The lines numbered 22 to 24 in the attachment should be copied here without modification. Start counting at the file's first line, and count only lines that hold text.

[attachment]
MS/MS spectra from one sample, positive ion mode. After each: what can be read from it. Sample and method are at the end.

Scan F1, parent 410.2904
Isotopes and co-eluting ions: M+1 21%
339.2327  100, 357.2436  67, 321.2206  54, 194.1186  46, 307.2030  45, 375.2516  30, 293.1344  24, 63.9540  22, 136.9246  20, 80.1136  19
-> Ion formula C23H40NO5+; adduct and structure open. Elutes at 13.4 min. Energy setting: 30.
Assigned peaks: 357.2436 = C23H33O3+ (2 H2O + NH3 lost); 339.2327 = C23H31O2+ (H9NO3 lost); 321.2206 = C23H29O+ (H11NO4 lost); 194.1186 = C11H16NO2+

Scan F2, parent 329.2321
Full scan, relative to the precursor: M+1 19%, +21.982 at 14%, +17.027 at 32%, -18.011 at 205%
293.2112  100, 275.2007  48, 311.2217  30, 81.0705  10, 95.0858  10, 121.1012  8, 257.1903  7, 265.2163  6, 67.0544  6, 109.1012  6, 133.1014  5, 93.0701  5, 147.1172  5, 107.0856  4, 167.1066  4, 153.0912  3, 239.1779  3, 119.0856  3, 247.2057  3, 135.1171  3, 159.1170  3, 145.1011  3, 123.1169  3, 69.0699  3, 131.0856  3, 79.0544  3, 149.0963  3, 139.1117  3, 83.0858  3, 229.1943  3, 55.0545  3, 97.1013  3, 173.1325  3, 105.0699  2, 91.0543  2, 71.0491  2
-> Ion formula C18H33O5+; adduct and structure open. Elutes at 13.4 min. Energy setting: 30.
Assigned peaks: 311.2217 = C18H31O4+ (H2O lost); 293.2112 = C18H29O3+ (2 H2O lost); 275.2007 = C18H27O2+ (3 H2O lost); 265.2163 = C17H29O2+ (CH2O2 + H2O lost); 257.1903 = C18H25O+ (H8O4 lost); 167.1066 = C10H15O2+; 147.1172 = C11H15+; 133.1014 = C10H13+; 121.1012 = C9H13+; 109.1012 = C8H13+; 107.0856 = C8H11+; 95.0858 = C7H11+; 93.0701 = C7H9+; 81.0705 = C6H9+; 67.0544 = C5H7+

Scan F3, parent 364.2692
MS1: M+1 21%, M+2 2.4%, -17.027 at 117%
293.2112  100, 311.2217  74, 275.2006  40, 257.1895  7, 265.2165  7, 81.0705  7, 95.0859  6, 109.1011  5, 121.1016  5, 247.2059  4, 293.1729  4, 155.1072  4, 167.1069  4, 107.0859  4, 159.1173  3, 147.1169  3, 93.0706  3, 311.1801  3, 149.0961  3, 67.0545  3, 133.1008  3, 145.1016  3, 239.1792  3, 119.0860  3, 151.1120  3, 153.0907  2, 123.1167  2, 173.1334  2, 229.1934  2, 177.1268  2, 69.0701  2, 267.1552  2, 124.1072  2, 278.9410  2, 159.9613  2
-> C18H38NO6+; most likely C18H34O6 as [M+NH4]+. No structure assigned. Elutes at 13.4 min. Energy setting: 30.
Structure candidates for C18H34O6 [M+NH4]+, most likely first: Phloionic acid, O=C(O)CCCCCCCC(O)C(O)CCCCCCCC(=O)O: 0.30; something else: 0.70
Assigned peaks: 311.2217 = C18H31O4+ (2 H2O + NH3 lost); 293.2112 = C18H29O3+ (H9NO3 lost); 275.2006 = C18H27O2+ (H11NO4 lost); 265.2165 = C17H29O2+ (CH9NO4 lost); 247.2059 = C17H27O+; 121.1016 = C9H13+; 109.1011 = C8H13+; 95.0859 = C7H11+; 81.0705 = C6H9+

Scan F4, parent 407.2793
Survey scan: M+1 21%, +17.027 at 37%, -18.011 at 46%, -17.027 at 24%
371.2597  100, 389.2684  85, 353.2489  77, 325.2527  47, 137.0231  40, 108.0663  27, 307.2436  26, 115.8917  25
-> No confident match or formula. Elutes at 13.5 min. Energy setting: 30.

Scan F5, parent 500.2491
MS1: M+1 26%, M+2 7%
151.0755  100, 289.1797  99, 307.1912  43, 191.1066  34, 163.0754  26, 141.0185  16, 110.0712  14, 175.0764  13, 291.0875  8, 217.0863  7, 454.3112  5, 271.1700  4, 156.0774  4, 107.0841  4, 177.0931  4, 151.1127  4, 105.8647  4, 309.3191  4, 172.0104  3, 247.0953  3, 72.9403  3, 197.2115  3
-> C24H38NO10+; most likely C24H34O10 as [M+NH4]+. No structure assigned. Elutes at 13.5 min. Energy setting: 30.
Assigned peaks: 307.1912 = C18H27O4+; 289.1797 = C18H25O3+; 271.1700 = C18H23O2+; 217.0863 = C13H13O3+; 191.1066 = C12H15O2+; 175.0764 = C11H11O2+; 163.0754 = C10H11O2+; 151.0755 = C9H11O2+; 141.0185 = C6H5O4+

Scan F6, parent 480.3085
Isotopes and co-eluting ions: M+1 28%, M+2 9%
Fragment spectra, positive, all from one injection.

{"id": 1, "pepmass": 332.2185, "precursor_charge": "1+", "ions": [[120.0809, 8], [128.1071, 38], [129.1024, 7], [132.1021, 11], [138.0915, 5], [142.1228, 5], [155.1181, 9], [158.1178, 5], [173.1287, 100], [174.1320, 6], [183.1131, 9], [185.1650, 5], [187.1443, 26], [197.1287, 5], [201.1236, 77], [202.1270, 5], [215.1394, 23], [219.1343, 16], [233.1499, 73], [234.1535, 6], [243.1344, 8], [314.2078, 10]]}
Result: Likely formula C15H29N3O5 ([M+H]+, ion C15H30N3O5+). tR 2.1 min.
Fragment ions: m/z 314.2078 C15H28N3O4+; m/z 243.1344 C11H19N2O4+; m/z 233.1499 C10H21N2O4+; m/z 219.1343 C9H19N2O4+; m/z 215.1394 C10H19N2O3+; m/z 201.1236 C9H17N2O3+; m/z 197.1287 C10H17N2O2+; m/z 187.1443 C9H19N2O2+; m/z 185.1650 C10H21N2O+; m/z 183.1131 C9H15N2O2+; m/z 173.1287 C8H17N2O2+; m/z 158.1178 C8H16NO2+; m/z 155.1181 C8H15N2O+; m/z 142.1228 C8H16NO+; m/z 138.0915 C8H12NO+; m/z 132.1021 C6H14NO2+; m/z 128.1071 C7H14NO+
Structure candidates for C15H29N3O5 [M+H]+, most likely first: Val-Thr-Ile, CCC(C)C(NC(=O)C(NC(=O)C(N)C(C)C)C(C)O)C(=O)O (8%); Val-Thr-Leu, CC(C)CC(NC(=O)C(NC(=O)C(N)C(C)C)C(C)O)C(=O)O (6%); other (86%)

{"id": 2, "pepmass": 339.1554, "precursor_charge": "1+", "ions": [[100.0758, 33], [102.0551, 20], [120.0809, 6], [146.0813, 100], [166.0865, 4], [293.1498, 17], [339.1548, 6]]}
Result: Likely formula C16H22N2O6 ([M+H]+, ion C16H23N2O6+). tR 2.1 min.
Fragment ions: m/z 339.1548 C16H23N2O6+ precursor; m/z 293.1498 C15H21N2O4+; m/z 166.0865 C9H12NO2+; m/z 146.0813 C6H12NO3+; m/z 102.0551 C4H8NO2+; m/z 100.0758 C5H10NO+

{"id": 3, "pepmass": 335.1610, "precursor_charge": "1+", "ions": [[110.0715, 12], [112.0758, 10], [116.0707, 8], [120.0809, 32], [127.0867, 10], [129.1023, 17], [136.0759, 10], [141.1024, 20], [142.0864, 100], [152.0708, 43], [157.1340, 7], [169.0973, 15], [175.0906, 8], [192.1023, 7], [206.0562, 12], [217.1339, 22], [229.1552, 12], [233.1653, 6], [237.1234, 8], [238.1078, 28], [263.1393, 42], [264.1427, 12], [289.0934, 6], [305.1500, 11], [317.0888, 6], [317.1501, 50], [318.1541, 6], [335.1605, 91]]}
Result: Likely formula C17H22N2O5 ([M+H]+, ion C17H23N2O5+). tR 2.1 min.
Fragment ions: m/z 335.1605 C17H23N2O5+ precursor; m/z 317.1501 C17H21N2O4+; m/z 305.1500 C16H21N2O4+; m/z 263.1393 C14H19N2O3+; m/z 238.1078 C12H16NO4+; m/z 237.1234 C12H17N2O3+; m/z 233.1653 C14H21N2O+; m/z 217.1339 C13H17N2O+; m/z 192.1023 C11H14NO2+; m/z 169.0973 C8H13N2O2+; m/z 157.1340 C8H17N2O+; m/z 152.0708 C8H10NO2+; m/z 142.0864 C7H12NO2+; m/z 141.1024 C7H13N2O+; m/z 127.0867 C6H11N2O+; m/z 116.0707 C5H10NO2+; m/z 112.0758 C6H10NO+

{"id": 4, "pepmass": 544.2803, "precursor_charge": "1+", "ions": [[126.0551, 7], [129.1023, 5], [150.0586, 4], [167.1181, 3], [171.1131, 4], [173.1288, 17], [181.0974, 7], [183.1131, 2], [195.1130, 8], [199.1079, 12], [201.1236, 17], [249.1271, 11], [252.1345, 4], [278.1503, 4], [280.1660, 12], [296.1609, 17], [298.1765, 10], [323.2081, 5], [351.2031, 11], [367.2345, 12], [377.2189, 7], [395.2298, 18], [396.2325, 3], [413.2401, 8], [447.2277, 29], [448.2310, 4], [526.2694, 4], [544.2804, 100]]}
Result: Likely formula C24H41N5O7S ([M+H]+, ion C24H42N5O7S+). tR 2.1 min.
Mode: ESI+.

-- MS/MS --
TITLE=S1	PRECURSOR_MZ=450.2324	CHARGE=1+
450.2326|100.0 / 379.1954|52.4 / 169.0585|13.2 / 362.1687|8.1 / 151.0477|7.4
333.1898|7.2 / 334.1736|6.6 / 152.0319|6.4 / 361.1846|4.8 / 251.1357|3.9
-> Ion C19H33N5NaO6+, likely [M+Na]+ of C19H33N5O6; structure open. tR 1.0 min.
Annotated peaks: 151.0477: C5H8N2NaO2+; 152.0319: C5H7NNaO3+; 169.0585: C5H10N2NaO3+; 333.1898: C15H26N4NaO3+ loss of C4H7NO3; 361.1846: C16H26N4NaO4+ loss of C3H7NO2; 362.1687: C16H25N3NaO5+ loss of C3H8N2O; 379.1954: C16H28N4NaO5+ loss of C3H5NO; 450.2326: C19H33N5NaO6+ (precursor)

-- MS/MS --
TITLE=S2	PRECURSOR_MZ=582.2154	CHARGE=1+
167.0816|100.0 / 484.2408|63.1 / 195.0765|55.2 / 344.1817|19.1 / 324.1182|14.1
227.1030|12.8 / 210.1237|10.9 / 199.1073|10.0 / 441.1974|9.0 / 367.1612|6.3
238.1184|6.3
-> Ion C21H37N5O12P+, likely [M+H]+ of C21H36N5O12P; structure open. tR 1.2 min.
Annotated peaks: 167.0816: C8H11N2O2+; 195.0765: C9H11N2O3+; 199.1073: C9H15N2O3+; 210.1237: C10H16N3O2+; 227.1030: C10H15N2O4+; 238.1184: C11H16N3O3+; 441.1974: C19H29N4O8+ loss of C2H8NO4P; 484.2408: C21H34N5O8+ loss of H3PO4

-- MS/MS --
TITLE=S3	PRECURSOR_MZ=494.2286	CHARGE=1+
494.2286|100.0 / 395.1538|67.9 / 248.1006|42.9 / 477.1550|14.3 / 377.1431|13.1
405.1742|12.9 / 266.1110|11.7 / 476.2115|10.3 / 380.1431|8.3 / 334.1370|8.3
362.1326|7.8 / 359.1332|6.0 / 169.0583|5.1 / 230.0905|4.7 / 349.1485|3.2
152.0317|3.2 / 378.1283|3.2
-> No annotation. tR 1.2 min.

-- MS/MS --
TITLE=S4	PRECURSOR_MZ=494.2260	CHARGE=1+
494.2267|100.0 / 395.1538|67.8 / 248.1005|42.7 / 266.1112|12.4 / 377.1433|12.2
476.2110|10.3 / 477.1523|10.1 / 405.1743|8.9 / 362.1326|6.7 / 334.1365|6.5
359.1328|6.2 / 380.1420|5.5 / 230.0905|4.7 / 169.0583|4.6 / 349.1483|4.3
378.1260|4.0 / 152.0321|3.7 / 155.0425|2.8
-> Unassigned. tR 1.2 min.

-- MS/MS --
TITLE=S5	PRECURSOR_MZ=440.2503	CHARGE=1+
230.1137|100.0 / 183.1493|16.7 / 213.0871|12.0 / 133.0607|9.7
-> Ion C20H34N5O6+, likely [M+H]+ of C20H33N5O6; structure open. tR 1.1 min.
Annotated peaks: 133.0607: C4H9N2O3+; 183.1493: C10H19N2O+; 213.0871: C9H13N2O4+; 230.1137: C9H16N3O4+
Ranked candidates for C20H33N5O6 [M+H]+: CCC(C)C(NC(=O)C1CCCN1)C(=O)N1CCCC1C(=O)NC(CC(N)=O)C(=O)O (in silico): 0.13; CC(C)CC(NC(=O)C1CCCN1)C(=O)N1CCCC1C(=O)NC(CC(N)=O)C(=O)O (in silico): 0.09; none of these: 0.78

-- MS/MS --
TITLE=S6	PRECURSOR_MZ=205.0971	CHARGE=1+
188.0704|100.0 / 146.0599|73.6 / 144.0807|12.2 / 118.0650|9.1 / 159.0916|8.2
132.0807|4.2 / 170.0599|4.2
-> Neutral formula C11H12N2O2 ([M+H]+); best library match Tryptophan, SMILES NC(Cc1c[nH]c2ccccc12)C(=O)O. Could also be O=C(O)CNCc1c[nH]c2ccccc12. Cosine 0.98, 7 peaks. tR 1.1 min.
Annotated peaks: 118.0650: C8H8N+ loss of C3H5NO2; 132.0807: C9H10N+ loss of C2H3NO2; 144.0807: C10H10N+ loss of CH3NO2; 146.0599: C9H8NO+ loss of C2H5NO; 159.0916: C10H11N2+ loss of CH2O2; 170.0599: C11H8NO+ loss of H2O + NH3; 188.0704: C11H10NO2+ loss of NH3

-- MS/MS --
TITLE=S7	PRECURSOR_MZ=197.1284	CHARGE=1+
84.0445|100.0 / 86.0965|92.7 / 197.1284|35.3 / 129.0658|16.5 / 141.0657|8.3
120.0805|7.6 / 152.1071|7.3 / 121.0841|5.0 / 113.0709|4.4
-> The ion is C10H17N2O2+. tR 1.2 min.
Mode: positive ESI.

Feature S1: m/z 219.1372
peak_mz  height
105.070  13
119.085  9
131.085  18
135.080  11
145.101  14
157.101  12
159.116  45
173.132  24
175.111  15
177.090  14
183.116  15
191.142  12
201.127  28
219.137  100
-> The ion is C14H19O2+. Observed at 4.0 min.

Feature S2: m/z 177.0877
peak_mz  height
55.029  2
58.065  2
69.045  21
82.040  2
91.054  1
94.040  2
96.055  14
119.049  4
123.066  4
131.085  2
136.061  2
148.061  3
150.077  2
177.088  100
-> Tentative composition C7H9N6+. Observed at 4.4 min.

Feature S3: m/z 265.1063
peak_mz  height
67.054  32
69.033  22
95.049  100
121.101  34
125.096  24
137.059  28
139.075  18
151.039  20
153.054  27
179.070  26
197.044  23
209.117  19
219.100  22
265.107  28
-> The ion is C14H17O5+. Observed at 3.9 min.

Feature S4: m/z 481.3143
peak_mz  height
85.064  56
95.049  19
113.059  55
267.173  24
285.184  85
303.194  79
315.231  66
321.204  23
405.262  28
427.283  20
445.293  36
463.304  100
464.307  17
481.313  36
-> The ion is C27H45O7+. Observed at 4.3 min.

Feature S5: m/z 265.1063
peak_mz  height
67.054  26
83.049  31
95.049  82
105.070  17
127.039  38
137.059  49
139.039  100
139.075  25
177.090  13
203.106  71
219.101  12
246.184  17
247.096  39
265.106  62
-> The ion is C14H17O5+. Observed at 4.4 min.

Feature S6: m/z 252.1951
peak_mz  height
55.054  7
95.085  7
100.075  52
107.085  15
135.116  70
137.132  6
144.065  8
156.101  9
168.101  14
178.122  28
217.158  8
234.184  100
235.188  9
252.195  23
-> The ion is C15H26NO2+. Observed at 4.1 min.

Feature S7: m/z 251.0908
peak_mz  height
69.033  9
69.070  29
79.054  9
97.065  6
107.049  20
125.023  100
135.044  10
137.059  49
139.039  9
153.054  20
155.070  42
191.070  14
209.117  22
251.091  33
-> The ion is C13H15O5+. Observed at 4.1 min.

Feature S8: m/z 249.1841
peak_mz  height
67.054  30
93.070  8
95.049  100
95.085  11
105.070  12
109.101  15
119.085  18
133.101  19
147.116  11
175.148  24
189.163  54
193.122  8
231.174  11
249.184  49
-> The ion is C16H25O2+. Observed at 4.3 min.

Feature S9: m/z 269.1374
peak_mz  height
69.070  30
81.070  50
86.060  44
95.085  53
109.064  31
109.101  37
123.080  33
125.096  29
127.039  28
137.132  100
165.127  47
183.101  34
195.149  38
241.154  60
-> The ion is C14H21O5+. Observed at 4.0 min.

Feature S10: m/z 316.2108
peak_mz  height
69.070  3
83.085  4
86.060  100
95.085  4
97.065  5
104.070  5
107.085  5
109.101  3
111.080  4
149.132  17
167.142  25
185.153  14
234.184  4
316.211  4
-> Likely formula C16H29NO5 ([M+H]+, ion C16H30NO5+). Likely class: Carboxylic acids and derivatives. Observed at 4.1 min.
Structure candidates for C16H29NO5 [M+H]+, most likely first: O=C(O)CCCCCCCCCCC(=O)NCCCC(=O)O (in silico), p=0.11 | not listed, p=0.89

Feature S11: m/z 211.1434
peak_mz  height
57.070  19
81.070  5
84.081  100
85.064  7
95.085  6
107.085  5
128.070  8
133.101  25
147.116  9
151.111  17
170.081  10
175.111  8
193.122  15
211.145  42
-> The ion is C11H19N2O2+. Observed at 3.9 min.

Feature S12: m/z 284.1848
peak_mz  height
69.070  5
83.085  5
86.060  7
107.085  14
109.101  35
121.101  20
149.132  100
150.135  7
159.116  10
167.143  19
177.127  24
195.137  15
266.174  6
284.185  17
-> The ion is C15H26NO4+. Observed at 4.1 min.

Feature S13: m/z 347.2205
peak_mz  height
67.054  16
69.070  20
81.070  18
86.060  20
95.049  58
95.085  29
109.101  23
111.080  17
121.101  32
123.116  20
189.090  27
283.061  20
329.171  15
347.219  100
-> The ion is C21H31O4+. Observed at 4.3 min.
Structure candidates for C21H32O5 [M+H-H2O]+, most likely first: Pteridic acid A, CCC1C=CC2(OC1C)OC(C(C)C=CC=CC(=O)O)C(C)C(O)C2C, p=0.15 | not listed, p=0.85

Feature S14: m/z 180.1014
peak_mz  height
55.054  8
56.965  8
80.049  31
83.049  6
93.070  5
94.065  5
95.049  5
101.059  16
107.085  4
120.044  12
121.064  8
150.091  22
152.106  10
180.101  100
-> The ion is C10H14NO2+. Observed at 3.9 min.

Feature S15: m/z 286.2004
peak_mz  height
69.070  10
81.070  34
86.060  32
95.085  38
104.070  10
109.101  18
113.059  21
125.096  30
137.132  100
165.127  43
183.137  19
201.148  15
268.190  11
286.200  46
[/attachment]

Scan F5, parent 500.2491
MS1: M+1 26%, M+2 7%
151.0755  100, 289.1797  99, 307.1912  43, 191.1066  34, 163.0754  26, 141.0185  16, 110.0712  14, 175.0764  13, 291.0875  8, 217.0863  7, 454.3112  5, 271.1700  4, 156.0774  4, 107.0841  4, 177.0931  4, 151.1127  4, 105.8647  4, 309.3191  4, 172.0104  3, 247.0953  3, 72.9403  3, 197.2115  3